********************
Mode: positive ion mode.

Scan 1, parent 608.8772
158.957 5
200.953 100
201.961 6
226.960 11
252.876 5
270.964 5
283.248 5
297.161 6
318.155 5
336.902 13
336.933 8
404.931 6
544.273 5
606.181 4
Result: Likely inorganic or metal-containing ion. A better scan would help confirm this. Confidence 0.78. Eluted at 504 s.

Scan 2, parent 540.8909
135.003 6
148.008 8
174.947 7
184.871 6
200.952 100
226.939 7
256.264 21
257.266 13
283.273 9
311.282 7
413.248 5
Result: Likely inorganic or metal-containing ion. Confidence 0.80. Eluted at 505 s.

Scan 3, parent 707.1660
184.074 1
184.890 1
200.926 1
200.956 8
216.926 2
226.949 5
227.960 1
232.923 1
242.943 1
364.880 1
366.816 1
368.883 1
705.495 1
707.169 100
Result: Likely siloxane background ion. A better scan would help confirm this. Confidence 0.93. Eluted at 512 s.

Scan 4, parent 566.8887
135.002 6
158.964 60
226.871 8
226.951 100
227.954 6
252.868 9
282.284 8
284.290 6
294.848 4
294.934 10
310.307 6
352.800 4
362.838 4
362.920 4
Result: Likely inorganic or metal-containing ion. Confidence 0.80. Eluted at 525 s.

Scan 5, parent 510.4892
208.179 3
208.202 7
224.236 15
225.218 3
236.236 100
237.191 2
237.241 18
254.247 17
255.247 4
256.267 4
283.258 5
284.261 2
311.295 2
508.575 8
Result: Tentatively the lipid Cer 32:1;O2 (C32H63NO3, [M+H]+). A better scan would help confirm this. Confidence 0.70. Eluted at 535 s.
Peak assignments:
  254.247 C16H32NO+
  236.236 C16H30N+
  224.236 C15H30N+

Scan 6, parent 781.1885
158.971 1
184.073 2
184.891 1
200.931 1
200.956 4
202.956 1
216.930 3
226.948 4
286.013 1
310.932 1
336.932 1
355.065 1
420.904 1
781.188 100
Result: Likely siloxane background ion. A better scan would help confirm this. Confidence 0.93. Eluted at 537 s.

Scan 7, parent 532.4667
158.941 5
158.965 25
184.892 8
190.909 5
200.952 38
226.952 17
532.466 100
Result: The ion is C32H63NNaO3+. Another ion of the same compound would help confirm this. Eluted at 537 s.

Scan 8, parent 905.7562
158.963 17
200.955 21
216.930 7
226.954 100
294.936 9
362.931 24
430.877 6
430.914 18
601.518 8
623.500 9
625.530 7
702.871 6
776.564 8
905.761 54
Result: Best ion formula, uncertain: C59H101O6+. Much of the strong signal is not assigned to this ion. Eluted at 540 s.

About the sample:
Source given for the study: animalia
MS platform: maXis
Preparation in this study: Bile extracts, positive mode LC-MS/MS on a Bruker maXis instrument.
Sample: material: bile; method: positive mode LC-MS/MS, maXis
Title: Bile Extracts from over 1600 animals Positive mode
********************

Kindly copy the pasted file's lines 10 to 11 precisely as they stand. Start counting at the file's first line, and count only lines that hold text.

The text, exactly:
297.161 6
318.155 5